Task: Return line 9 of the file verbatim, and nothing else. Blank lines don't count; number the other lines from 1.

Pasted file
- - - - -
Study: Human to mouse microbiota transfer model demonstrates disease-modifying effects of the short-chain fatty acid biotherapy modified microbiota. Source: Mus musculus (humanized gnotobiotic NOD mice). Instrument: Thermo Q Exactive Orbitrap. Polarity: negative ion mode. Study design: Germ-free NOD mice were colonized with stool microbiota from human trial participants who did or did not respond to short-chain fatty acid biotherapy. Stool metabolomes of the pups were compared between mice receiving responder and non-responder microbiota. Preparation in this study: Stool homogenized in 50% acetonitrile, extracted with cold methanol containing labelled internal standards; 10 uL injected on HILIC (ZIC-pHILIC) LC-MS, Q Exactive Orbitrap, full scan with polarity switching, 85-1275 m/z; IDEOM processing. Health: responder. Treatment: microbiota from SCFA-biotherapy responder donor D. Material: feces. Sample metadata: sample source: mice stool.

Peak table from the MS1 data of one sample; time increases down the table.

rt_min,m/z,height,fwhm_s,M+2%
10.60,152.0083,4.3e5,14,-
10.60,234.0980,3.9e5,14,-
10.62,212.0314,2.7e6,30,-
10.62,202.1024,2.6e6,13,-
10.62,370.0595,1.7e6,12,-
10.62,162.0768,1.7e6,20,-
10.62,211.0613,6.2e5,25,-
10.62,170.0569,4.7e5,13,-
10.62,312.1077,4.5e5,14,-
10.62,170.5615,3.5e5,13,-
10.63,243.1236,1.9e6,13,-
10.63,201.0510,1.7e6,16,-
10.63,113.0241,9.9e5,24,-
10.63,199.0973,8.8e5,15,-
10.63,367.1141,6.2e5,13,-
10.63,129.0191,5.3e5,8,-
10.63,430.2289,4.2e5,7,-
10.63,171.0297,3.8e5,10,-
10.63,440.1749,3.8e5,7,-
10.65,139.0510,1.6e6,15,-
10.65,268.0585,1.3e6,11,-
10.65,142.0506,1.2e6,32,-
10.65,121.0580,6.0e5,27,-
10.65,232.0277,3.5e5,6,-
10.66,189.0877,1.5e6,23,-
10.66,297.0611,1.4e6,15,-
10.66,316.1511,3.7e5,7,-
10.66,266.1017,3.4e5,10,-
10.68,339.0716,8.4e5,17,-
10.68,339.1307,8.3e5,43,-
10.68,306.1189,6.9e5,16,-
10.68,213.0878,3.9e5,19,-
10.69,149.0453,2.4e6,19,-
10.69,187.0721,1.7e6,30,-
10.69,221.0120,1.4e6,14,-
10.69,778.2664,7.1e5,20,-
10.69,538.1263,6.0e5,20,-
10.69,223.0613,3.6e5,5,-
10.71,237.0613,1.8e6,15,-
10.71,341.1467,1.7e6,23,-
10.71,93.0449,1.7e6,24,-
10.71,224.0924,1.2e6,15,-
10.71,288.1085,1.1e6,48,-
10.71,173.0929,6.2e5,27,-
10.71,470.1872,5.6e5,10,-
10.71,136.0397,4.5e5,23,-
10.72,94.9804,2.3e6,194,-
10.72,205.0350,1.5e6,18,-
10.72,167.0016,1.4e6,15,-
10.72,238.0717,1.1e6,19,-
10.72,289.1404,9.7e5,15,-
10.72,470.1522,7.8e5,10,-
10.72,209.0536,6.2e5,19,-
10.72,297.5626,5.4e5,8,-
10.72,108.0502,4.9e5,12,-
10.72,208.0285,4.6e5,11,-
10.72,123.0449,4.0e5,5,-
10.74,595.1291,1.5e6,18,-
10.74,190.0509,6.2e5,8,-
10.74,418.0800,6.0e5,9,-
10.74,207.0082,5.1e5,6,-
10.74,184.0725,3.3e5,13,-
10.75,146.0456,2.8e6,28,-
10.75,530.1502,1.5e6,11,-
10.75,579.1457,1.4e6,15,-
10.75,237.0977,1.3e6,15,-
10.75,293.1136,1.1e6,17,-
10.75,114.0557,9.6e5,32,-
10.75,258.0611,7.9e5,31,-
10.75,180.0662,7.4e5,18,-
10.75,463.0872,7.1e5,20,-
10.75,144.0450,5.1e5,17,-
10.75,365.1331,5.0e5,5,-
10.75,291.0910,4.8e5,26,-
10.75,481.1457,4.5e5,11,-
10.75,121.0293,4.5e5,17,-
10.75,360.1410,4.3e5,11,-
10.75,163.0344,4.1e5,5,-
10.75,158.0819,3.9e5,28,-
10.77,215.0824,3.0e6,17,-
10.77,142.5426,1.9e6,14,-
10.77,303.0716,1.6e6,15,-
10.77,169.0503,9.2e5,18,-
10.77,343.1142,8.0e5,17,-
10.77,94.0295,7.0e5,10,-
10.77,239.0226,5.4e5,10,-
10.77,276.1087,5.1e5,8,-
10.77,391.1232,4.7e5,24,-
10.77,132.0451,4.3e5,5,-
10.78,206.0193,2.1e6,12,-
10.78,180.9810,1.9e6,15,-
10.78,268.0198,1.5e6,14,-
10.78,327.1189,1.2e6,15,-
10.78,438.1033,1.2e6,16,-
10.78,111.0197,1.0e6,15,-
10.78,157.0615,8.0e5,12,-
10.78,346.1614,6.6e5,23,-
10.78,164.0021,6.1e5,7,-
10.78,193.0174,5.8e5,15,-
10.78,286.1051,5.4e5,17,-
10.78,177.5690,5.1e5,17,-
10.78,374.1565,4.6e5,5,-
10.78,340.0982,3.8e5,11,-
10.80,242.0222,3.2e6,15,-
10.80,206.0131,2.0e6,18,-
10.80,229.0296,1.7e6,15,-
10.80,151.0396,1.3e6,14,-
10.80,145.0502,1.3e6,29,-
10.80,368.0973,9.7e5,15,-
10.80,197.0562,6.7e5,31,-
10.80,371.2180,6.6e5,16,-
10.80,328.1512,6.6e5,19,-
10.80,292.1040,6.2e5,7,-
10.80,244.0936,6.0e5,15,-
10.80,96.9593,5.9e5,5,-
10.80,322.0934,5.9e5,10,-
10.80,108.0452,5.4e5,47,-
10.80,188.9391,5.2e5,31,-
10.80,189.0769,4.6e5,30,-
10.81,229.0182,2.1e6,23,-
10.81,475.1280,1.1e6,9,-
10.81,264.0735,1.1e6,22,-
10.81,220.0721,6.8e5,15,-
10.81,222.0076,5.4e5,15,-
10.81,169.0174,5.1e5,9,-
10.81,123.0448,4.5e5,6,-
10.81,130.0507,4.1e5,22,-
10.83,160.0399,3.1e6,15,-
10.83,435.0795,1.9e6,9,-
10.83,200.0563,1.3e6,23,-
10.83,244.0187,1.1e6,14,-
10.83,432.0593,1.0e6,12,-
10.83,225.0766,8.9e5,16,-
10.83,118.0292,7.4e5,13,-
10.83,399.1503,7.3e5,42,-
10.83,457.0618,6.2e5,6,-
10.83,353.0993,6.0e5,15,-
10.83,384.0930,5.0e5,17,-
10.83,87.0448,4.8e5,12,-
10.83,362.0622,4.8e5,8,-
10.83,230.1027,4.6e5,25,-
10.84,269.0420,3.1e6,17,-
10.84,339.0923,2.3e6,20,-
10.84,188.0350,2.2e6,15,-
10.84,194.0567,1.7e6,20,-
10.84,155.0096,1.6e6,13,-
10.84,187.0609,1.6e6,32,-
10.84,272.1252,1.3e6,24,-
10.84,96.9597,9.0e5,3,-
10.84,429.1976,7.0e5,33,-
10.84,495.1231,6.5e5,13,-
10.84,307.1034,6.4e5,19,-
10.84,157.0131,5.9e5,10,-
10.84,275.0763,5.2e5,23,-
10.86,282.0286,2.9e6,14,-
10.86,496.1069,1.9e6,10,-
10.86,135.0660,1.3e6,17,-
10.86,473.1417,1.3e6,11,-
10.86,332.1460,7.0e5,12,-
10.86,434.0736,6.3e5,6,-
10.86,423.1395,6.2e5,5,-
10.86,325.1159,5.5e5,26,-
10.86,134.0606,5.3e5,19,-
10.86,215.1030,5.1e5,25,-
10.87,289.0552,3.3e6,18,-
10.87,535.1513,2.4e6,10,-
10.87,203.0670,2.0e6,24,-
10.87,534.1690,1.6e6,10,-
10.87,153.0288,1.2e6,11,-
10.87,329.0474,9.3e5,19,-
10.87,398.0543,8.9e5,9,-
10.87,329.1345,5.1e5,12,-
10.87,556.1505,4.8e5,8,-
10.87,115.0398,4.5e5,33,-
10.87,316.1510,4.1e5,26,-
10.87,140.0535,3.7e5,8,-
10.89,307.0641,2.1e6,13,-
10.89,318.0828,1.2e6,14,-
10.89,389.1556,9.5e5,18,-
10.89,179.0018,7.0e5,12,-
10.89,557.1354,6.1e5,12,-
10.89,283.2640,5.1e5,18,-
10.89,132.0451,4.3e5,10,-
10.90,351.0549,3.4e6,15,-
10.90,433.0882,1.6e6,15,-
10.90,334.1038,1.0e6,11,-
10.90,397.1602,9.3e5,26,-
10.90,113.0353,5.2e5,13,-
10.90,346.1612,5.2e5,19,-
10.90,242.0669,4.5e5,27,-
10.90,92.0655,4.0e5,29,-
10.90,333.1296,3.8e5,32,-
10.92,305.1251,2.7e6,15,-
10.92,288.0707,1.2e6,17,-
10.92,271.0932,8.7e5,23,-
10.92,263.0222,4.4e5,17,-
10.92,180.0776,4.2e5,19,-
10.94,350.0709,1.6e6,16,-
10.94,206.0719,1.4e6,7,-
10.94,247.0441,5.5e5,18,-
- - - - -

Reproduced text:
10.62,162.0768,1.7e6,20,-